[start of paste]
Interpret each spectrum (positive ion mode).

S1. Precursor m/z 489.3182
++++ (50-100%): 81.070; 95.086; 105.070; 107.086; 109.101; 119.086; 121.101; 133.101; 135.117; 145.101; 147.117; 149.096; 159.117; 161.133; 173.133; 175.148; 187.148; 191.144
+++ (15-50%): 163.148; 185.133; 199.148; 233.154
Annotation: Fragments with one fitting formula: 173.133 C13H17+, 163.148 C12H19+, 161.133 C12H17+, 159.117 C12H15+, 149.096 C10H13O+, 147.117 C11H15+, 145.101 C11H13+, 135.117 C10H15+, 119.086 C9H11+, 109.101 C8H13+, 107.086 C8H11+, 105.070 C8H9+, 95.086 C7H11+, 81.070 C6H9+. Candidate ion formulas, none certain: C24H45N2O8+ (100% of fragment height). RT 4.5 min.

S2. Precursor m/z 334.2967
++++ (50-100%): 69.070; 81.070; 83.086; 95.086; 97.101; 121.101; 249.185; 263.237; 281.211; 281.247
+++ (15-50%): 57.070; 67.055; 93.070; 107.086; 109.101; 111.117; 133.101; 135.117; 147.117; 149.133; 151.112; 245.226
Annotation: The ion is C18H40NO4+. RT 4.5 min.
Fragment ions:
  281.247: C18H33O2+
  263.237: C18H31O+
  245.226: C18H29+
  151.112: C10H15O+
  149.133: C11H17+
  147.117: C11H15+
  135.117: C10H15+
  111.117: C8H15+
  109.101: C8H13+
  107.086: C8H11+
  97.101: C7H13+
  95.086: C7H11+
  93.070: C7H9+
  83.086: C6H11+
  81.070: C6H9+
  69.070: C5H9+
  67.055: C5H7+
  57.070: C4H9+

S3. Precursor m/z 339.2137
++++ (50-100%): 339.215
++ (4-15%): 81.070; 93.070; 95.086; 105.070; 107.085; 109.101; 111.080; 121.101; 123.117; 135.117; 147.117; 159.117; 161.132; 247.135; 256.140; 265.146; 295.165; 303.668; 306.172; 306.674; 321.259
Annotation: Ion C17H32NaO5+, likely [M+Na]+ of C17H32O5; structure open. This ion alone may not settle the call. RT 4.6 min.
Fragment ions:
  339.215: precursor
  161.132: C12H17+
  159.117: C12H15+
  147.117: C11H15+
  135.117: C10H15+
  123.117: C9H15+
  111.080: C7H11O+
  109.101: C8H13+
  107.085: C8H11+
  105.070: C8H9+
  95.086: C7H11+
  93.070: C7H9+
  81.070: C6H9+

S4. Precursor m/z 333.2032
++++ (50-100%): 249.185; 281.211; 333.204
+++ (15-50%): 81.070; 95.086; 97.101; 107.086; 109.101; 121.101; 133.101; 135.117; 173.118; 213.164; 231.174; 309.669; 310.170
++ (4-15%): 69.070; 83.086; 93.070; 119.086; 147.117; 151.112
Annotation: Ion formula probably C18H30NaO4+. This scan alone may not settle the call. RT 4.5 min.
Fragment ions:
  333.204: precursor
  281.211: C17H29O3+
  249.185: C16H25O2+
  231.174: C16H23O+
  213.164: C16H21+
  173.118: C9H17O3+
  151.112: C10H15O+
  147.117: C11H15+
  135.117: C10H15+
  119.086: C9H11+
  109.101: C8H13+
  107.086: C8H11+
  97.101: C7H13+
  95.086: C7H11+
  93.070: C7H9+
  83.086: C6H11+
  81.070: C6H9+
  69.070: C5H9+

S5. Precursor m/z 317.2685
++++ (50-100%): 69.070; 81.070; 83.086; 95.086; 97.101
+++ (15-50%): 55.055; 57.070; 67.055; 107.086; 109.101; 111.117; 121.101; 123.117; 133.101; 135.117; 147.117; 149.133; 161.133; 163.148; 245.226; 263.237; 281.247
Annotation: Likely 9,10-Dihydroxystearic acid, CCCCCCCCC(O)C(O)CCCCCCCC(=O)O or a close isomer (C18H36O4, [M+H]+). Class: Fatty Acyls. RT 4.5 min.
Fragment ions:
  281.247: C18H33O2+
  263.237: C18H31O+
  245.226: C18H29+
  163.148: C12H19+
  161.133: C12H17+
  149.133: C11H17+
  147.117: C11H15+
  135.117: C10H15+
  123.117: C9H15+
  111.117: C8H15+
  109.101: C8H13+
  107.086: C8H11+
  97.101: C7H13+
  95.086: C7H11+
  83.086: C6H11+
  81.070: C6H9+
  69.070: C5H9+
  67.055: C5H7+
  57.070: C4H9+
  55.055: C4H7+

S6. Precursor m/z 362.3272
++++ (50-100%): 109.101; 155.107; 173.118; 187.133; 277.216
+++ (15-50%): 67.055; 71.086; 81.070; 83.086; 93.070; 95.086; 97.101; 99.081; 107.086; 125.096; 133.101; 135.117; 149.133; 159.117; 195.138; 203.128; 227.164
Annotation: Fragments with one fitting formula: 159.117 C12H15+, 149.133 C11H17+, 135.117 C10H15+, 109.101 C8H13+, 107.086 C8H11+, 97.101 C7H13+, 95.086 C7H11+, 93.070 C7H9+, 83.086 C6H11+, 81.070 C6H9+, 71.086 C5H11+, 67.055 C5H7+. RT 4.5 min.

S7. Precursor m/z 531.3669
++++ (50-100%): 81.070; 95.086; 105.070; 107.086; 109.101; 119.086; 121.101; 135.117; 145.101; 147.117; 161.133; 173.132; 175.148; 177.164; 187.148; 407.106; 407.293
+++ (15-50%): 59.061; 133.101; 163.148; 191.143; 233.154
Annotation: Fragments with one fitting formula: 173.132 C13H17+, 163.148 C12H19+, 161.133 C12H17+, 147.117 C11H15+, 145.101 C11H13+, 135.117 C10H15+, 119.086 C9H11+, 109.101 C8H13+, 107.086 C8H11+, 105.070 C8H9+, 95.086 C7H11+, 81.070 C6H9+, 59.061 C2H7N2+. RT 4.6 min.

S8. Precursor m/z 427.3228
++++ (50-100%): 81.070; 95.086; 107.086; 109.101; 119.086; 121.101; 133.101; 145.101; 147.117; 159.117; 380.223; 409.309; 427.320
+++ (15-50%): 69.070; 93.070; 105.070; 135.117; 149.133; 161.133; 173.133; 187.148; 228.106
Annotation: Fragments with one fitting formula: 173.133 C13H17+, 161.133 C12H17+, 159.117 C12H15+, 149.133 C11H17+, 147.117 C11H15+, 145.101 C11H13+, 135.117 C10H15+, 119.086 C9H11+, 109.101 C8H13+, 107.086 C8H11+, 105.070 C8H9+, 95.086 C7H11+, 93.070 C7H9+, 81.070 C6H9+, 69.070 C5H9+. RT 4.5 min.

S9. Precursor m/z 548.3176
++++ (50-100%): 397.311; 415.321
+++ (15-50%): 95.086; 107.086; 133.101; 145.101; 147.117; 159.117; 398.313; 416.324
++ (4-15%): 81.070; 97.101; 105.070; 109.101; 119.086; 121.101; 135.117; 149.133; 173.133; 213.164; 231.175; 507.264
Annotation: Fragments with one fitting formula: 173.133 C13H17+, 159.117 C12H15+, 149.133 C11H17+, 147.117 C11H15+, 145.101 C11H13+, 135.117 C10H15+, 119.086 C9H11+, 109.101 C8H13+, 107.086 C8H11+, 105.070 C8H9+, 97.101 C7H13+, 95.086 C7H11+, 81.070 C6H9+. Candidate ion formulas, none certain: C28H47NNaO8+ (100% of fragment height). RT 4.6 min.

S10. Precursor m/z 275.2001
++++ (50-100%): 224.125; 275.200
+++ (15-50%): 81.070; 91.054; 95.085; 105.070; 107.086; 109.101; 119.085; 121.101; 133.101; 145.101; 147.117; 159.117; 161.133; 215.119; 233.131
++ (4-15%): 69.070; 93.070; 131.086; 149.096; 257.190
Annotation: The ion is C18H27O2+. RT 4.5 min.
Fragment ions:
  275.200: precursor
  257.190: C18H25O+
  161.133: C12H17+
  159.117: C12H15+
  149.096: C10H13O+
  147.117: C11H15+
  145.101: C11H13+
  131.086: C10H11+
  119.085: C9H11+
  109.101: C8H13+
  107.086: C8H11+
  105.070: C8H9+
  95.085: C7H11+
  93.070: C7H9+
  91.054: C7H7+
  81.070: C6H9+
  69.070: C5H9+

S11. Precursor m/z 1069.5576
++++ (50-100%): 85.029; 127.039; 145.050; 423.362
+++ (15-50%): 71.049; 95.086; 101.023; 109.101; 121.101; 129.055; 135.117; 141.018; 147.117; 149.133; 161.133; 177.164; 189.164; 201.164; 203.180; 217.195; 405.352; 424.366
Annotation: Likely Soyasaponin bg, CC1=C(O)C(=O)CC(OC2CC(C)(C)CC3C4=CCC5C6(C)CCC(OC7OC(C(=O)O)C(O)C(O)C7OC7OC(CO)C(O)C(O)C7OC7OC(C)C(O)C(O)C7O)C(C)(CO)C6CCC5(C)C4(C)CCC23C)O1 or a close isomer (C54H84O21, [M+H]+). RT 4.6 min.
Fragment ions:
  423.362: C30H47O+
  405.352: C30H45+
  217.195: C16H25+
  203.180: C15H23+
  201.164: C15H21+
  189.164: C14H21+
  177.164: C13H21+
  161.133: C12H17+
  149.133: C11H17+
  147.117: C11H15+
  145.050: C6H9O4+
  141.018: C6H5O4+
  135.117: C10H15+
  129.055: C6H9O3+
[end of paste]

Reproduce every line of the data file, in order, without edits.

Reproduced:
Interpret each spectrum (positive ion mode).

S1. Precursor m/z 489.3182
++++ (50-100%): 81.070; 95.086; 105.070; 107.086; 109.101; 119.086; 121.101; 133.101; 135.117; 145.101; 147.117; 149.096; 159.117; 161.133; 173.133; 175.148; 187.148; 191.144
+++ (15-50%): 163.148; 185.133; 199.148; 233.154
Annotation: Fragments with one fitting formula: 173.133 C13H17+, 163.148 C12H19+, 161.133 C12H17+, 159.117 C12H15+, 149.096 C10H13O+, 147.117 C11H15+, 145.101 C11H13+, 135.117 C10H15+, 119.086 C9H11+, 109.101 C8H13+, 107.086 C8H11+, 105.070 C8H9+, 95.086 C7H11+, 81.070 C6H9+. Candidate ion formulas, none certain: C24H45N2O8+ (100% of fragment height). RT 4.5 min.

S2. Precursor m/z 334.2967
++++ (50-100%): 69.070; 81.070; 83.086; 95.086; 97.101; 121.101; 249.185; 263.237; 281.211; 281.247
+++ (15-50%): 57.070; 67.055; 93.070; 107.086; 109.101; 111.117; 133.101; 135.117; 147.117; 149.133; 151.112; 245.226
Annotation: The ion is C18H40NO4+. RT 4.5 min.
Fragment ions:
  281.247: C18H33O2+
  263.237: C18H31O+
  245.226: C18H29+
  151.112: C10H15O+
  149.133: C11H17+
  147.117: C11H15+
  135.117: C10H15+
  111.117: C8H15+
  109.101: C8H13+
  107.086: C8H11+
  97.101: C7H13+
  95.086: C7H11+
  93.070: C7H9+
  83.086: C6H11+
  81.070: C6H9+
  69.070: C5H9+
  67.055: C5H7+
  57.070: C4H9+

S3. Precursor m/z 339.2137
++++ (50-100%): 339.215
++ (4-15%): 81.070; 93.070; 95.086; 105.070; 107.085; 109.101; 111.080; 121.101; 123.117; 135.117; 147.117; 159.117; 161.132; 247.135; 256.140; 265.146; 295.165; 303.668; 306.172; 306.674; 321.259
Annotation: Ion C17H32NaO5+, likely [M+Na]+ of C17H32O5; structure open. This ion alone may not settle the call. RT 4.6 min.
Fragment ions:
  339.215: precursor
  161.132: C12H17+
  159.117: C12H15+
  147.117: C11H15+
  135.117: C10H15+
  123.117: C9H15+
  111.080: C7H11O+
  109.101: C8H13+
  107.085: C8H11+
  105.070: C8H9+
  95.086: C7H11+
  93.070: C7H9+
  81.070: C6H9+

S4. Precursor m/z 333.2032
++++ (50-100%): 249.185; 281.211; 333.204
+++ (15-50%): 81.070; 95.086; 97.101; 107.086; 109.101; 121.101; 133.101; 135.117; 173.118; 213.164; 231.174; 309.669; 310.170
++ (4-15%): 69.070; 83.086; 93.070; 119.086; 147.117; 151.112
Annotation: Ion formula probably C18H30NaO4+. This scan alone may not settle the call. RT 4.5 min.
Fragment ions:
  333.204: precursor
  281.211: C17H29O3+
  249.185: C16H25O2+
  231.174: C16H23O+
  213.164: C16H21+
  173.118: C9H17O3+
  151.112: C10H15O+
  147.117: C11H15+
  135.117: C10H15+
  119.086: C9H11+
  109.101: C8H13+
  107.086: C8H11+
  97.101: C7H13+
  95.086: C7H11+
  93.070: C7H9+
  83.086: C6H11+
  81.070: C6H9+
  69.070: C5H9+

S5. Precursor m/z 317.2685
++++ (50-100%): 69.070; 81.070; 83.086; 95.086; 97.101
+++ (15-50%): 55.055; 57.070; 67.055; 107.086; 109.101; 111.117; 121.101; 123.117; 133.101; 135.117; 147.117; 149.133; 161.133; 163.148; 245.226; 263.237; 281.247
Annotation: Likely 9,10-Dihydroxystearic acid, CCCCCCCCC(O)C(O)CCCCCCCC(=O)O or a close isomer (C18H36O4, [M+H]+). Class: Fatty Acyls. RT 4.5 min.
Fragment ions:
  281.247: C18H33O2+
  263.237: C18H31O+
  245.226: C18H29+
  163.148: C12H19+
  161.133: C12H17+
  149.133: C11H17+
  147.117: C11H15+
  135.117: C10H15+
  123.117: C9H15+
  111.117: C8H15+
  109.101: C8H13+
  107.086: C8H11+
  97.101: C7H13+
  95.086: C7H11+
  83.086: C6H11+
  81.070: C6H9+
  69.070: C5H9+
  67.055: C5H7+
  57.070: C4H9+
  55.055: C4H7+

S6. Precursor m/z 362.3272
++++ (50-100%): 109.101; 155.107; 173.118; 187.133; 277.216
+++ (15-50%): 67.055; 71.086; 81.070; 83.086; 93.070; 95.086; 97.101; 99.081; 107.086; 125.096; 133.101; 135.117; 149.133; 159.117; 195.138; 203.128; 227.164
Annotation: Fragments with one fitting formula: 159.117 C12H15+, 149.133 C11H17+, 135.117 C10H15+, 109.101 C8H13+, 107.086 C8H11+, 97.101 C7H13+, 95.086 C7H11+, 93.070 C7H9+, 83.086 C6H11+, 81.070 C6H9+, 71.086 C5H11+, 67.055 C5H7+. RT 4.5 min.

S7. Precursor m/z 531.3669
++++ (50-100%): 81.070; 95.086; 105.070; 107.086; 109.101; 119.086; 121.101; 135.117; 145.101; 147.117; 161.133; 173.132; 175.148; 177.164; 187.148; 407.106; 407.293
+++ (15-50%): 59.061; 133.101; 163.148; 191.143; 233.154
Annotation: Fragments with one fitting formula: 173.132 C13H17+, 163.148 C12H19+, 161.133 C12H17+, 147.117 C11H15+, 145.101 C11H13+, 135.117 C10H15+, 119.086 C9H11+, 109.101 C8H13+, 107.086 C8H11+, 105.070 C8H9+, 95.086 C7H11+, 81.070 C6H9+, 59.061 C2H7N2+. RT 4.6 min.

S8. Precursor m/z 427.3228
++++ (50-100%): 81.070; 95.086; 107.086; 109.101; 119.086; 121.101; 133.101; 145.101; 147.117; 159.117; 380.223; 409.309; 427.320
+++ (15-50%): 69.070; 93.070; 105.070; 135.117; 149.133; 161.133; 173.133; 187.148; 228.106
Annotation: Fragments with one fitting formula: 173.133 C13H17+, 161.133 C12H17+, 159.117 C12H15+, 149.133 C11H17+, 147.117 C11H15+, 145.101 C11H13+, 135.117 C10H15+, 119.086 C9H11+, 109.101 C8H13+, 107.086 C8H11+, 105.070 C8H9+, 95.086 C7H11+, 93.070 C7H9+, 81.070 C6H9+, 69.070 C5H9+. RT 4.5 min.

S9. Precursor m/z 548.3176
++++ (50-100%): 397.311; 415.321
+++ (15-50%): 95.086; 107.086; 133.101; 145.101; 147.117; 159.117; 398.313; 416.324
++ (4-15%): 81.070; 97.101; 105.070; 109.101; 119.086; 121.101; 135.117; 149.133; 173.133; 213.164; 231.175; 507.264
Annotation: Fragments with one fitting formula: 173.133 C13H17+, 159.117 C12H15+, 149.133 C11H17+, 147.117 C11H15+, 145.101 C11H13+, 135.117 C10H15+, 119.086 C9H11+, 109.101 C8H13+, 107.086 C8H11+, 105.070 C8H9+, 97.101 C7H13+, 95.086 C7H11+, 81.070 C6H9+. Candidate ion formulas, none certain: C28H47NNaO8+ (100% of fragment height). RT 4.6 min.

S10. Precursor m/z 275.2001
++++ (50-100%): 224.125; 275.200
+++ (15-50%): 81.070; 91.054; 95.085; 105.070; 107.086; 109.101; 119.085; 121.101; 133.101; 145.101; 147.117; 159.117; 161.133; 215.119; 233.131
++ (4-15%): 69.070; 93.070; 131.086; 149.096; 257.190
Annotation: The ion is C18H27O2+. RT 4.5 min.
Fragment ions:
  275.200: precursor
  257.190: C18H25O+
  161.133: C12H17+
  159.117: C12H15+
  149.096: C10H13O+
  147.117: C11H15+
  145.101: C11H13+
  131.086: C10H11+
  119.085: C9H11+
  109.101: C8H13+
  107.086: C8H11+
  105.070: C8H9+
  95.085: C7H11+
  93.070: C7H9+
  91.054: C7H7+
  81.070: C6H9+
  69.070: C5H9+

S11. Precursor m/z 1069.5576
++++ (50-100%): 85.029; 127.039; 145.050; 423.362
+++ (15-50%): 71.049; 95.086; 101.023; 109.101; 121.101; 129.055; 135.117; 141.018; 147.117; 149.133; 161.133; 177.164; 189.164; 201.164; 203.180; 217.195; 405.352; 424.366
Annotation: Likely Soyasaponin bg, CC1=C(O)C(=O)CC(OC2CC(C)(C)CC3C4=CCC5C6(C)CCC(OC7OC(C(=O)O)C(O)C(O)C7OC7OC(CO)C(O)C(O)C7OC7OC(C)C(O)C(O)C7O)C(C)(CO)C6CCC5(C)C4(C)CCC23C)O1 or a close isomer (C54H84O21, [M+H]+). RT 4.6 min.
Fragment ions:
  423.362: C30H47O+
  405.352: C30H45+
  217.195: C16H25+
  203.180: C15H23+
  201.164: C15H21+
  189.164: C14H21+
  177.164: C13H21+
  161.133: C12H17+
  149.133: C11H17+
  147.117: C11H15+
  145.050: C6H9O4+
  141.018: C6H5O4+
  135.117: C10H15+
  129.055: C6H9O3+